When you enter an address for a Web page into a cell in Microsoft Excel 2013, the program will automatically format that address as a hyperlink. This means that the data will be underlined, and a hyperlink will be added to it that, when clicked, will open that Web page in your default Web browser.
But you may not like this behavior, and would instead prefer that the Web address be stored in the cell as regular data. Fortunately Excel 2013 has a tool that allows you to remove hyperlinks from a selection of cells.
Clear All of the Hyperlinks in a Spreadsheet in Excel 2013
This tutorial was written using the 2013 version of Microsoft Excel. However, these same steps will also work in Microsoft Excel 2010. Once you have completed this tutorial, all of the hyperlinks in your spreadsheet will be removed from the sheet. This includes hyperlinks for Web pages, email addresses, or anything else which may have a hyperlink attached to it. The hyperlink anchor text, however, will remain in the cell.
- Open your workbook in Excel 2013.
- Click the button above the heading for row 1, and to the left of the heading for column A, to select the entire sheet. If you only want to clear hyperlinks from a small subset of cells, then you can either manually select them by clicking your mouse on one and dragging it to select the rest, or you can select an entire row or column by clicking the row number or column letter.
- Click the Home tab at the top of the window.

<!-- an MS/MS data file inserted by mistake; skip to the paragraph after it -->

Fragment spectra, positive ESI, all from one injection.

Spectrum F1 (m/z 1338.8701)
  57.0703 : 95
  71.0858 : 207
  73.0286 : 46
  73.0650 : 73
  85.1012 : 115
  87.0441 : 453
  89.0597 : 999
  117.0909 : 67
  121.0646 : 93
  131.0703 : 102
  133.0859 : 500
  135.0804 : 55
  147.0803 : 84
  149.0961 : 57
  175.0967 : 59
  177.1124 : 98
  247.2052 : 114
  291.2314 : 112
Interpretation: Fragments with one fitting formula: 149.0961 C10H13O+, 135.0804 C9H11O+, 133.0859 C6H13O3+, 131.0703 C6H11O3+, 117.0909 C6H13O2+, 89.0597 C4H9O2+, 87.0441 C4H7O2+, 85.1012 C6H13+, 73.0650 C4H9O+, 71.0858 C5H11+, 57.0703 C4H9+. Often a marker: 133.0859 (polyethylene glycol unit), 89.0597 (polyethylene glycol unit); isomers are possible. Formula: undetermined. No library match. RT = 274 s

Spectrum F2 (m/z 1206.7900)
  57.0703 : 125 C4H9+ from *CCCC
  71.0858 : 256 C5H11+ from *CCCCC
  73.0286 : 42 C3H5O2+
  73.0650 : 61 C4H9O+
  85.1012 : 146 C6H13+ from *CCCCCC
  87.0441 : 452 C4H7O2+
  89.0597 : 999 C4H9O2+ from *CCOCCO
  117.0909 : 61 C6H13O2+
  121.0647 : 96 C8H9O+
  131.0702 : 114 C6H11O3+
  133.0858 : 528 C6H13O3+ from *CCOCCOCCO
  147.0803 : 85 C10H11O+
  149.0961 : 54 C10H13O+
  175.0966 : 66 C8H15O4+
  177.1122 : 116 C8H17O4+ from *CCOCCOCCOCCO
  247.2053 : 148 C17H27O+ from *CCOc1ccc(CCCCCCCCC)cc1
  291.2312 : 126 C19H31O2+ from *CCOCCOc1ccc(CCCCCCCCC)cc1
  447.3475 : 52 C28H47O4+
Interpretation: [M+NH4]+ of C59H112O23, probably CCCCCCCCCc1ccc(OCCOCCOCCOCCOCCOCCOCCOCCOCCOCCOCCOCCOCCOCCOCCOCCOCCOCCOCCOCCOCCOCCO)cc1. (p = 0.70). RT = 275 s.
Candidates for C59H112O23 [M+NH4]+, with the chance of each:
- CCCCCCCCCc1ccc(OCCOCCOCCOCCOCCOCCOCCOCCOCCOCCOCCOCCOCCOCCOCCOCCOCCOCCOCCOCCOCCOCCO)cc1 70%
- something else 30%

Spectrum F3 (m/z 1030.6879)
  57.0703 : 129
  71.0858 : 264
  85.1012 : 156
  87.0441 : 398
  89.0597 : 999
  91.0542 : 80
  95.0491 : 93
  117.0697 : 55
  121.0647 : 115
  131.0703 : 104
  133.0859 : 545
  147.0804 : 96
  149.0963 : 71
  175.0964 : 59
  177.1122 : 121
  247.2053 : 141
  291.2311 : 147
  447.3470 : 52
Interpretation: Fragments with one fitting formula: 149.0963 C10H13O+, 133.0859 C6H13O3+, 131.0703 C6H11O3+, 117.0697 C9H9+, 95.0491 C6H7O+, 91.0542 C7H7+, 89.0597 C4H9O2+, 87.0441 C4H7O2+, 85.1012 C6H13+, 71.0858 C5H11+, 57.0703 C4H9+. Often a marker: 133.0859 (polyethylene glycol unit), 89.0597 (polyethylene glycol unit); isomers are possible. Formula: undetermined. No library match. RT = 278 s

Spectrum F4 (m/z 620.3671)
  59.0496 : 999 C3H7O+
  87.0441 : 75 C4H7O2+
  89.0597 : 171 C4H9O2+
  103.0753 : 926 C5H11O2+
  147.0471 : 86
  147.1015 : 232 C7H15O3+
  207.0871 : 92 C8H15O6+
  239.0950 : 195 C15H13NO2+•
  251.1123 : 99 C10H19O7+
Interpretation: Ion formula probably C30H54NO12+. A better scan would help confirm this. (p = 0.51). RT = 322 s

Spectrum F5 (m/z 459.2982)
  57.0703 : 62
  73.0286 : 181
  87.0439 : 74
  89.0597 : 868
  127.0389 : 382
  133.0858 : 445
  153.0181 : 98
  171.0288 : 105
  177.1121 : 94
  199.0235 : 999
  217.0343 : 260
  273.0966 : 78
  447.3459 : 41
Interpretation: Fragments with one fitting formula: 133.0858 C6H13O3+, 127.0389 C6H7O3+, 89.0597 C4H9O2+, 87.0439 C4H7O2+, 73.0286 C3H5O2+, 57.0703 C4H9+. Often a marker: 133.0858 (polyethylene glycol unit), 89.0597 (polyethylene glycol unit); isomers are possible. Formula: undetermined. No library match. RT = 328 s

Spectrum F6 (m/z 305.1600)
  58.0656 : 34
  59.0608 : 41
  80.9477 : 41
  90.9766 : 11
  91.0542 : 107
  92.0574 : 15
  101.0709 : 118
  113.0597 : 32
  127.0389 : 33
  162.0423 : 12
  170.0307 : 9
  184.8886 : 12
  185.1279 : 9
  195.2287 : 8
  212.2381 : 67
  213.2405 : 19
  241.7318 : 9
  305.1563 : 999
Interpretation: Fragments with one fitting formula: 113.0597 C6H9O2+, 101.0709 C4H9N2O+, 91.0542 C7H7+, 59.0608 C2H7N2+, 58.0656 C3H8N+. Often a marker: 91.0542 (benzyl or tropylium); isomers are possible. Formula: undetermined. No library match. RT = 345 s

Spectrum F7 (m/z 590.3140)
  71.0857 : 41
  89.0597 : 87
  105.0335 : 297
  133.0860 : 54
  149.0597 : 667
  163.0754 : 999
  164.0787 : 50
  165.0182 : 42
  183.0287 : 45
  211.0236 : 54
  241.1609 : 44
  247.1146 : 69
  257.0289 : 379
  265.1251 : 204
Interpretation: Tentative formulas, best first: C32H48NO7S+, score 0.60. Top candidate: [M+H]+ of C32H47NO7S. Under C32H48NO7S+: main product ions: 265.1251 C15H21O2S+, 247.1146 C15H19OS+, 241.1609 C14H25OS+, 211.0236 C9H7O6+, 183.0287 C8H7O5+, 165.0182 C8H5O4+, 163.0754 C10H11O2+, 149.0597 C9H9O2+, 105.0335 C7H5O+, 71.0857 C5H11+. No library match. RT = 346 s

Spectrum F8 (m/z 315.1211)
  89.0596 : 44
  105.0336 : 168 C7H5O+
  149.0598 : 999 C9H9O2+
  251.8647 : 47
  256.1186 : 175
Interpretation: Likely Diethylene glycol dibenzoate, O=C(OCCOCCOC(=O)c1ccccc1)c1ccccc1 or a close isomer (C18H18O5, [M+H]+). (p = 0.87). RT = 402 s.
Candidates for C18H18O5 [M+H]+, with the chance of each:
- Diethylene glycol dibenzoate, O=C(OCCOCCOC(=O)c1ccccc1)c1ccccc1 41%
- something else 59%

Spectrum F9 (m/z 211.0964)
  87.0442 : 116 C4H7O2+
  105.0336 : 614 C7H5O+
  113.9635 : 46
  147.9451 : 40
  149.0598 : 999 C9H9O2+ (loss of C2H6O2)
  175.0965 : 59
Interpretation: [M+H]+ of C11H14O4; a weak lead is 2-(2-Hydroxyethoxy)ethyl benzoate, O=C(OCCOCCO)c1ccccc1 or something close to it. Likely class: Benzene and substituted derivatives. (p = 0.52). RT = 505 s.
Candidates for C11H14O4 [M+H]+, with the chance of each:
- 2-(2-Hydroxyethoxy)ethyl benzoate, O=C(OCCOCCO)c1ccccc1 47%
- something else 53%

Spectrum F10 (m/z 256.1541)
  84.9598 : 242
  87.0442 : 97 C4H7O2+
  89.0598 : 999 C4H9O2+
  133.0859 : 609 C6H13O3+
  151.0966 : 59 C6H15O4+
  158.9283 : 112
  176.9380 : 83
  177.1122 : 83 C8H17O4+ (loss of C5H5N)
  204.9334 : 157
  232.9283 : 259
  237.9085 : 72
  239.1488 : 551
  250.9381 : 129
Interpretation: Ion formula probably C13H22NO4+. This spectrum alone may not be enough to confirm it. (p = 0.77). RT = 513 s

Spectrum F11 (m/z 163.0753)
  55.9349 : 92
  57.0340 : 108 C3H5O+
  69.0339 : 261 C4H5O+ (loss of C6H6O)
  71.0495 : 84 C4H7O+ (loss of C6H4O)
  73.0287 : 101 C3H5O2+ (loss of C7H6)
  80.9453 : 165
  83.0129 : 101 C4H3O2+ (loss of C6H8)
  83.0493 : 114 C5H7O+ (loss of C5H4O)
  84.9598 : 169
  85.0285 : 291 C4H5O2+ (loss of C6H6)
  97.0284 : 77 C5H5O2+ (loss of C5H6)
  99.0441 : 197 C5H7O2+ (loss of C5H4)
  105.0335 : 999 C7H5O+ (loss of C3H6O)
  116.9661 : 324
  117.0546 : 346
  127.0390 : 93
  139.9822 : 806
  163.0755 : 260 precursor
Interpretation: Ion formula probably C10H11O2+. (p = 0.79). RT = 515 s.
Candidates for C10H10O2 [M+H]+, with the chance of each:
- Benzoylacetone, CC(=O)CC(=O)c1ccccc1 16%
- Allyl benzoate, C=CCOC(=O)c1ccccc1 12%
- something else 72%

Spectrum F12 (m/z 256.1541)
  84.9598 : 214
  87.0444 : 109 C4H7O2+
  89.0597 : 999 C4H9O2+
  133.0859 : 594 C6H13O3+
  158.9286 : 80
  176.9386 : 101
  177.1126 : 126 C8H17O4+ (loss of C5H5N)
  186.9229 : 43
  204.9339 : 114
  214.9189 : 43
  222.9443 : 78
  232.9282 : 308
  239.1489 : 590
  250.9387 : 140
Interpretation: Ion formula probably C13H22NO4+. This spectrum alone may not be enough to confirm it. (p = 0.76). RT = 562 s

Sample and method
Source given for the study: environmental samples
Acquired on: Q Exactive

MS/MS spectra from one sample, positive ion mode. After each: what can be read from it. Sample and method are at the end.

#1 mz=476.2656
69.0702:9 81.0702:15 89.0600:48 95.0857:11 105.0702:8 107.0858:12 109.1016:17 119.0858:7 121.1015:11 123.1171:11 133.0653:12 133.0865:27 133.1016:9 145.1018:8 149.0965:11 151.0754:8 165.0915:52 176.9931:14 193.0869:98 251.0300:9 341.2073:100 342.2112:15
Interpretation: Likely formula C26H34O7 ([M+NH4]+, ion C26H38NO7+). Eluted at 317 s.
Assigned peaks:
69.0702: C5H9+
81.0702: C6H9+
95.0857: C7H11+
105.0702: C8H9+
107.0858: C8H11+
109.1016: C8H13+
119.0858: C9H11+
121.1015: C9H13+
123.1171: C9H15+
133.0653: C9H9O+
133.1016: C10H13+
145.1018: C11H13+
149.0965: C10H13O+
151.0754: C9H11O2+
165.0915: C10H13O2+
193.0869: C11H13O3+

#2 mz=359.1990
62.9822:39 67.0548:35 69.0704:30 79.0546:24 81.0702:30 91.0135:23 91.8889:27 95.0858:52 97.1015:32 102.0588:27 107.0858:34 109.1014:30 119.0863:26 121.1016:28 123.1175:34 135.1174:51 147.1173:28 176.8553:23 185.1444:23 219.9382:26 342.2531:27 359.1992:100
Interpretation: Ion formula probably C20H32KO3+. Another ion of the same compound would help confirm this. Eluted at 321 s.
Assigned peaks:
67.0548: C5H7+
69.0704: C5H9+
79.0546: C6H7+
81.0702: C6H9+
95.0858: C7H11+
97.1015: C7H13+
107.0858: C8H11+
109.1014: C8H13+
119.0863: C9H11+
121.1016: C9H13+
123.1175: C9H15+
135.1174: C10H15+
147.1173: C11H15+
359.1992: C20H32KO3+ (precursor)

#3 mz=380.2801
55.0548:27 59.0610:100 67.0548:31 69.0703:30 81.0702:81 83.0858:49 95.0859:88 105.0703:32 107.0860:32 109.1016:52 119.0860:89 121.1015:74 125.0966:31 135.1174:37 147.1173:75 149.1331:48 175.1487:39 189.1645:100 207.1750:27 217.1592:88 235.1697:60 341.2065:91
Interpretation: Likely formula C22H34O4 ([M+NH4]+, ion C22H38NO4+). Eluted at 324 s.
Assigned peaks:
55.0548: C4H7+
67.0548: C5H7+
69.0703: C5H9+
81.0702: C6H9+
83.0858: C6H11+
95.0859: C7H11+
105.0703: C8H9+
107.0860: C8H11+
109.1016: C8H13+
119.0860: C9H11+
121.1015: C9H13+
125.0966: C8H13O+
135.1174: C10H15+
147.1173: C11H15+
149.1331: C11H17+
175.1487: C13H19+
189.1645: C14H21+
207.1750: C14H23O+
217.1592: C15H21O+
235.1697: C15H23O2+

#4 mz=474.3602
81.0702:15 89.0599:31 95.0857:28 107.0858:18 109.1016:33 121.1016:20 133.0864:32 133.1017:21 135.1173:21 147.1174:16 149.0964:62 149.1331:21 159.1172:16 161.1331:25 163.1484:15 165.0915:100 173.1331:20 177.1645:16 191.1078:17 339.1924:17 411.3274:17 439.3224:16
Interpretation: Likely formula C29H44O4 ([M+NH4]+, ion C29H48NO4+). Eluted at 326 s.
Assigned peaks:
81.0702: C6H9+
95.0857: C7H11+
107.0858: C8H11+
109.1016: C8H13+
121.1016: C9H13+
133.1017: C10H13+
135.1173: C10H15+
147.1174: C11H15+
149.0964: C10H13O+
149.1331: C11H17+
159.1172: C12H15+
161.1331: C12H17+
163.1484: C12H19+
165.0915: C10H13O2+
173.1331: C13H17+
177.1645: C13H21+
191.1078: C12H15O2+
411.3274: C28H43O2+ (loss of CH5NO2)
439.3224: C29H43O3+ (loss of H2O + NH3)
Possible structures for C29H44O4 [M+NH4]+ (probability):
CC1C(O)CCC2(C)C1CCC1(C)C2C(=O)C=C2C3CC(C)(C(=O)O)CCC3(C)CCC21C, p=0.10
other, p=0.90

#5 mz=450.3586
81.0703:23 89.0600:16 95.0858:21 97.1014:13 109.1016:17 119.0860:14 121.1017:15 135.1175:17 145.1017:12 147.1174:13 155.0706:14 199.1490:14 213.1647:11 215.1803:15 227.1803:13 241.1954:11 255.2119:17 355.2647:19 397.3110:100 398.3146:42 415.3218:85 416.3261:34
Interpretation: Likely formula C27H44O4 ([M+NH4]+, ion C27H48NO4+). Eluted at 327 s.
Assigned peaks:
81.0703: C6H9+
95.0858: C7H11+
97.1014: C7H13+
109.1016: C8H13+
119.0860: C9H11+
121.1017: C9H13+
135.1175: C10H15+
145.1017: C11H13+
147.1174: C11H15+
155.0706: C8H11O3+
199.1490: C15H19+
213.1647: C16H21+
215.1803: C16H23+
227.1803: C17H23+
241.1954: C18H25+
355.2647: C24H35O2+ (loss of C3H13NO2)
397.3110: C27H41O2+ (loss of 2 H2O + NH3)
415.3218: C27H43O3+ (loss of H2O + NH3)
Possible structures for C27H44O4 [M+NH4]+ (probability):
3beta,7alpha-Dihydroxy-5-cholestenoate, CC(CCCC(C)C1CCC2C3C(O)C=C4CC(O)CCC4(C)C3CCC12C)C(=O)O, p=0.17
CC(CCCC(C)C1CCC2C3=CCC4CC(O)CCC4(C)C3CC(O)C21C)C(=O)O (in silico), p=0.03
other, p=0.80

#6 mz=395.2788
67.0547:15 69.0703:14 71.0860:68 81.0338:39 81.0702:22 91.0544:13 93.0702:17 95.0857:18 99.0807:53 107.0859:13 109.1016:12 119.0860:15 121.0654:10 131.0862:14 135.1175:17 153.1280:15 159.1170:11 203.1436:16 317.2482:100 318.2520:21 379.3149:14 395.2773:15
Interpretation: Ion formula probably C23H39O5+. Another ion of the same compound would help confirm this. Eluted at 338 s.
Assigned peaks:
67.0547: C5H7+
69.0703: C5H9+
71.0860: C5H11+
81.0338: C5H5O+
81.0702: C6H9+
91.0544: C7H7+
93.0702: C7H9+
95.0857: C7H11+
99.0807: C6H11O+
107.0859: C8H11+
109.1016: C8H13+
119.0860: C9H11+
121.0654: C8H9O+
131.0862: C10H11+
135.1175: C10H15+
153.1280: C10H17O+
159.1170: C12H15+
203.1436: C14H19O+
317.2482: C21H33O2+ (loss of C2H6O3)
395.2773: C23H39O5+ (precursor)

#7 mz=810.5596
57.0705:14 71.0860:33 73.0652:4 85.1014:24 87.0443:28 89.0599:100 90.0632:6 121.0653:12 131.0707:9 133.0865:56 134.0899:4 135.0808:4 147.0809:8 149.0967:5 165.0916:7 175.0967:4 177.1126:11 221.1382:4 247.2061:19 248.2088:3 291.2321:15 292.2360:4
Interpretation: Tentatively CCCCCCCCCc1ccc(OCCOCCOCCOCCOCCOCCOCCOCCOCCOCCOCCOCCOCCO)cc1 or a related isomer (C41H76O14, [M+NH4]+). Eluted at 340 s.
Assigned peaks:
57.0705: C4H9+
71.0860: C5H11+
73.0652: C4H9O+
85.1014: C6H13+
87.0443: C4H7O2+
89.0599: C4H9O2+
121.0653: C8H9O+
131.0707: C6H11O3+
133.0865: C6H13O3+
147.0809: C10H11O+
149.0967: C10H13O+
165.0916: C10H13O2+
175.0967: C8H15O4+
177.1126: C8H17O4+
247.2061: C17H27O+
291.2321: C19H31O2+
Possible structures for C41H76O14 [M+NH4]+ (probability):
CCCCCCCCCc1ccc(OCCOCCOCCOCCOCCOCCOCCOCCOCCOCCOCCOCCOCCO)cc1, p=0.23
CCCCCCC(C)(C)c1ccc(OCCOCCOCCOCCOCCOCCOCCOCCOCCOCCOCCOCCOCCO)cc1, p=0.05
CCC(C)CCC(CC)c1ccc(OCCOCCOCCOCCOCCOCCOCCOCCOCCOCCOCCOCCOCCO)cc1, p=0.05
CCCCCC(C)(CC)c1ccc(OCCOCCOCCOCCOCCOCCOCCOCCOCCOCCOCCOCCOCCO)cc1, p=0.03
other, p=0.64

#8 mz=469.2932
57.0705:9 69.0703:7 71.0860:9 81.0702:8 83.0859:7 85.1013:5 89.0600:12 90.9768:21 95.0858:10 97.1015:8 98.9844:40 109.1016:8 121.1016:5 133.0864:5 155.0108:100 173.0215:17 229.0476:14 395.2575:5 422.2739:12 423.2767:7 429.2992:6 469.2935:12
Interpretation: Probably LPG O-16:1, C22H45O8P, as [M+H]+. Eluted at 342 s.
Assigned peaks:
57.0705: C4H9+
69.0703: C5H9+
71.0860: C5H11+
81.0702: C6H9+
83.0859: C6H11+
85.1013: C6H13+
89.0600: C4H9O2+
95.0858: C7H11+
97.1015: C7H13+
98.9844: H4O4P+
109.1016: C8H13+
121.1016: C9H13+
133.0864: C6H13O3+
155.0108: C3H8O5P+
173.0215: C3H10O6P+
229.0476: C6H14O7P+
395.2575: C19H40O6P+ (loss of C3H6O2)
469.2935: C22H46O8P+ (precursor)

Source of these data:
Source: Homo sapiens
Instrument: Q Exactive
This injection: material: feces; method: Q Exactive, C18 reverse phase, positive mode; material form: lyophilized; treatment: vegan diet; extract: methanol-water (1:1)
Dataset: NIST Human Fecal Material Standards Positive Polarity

- Click the Clear button in the Editing section, then click either the Clear Hyperlinks button to remove only the link, or click Remove Hyperlink to clear the link and the formatting associated with the link. If you are unsure which option you prefer, you can always click one and, if it’s not what you wanted, press Ctrl + Z on your keyboard to undo it, then select the other one.
Are you printing your spreadsheets, but finding that they are difficult to read on paper? One way to improve that problem is to print the gridlines along with the data. That provides a visual separation between the cells, and makes the data easier to read.
Kermit Matthews is a freelance writer based in Philadelphia, Pennsylvania with more than a decade of experience writing technology guides. He has a Bachelor’s and Master’s degree in Computer Science and has spent much of his professional career in IT management.
He specializes in writing content about iPhones, Android devices, Microsoft Office, and many other popular applications and devices.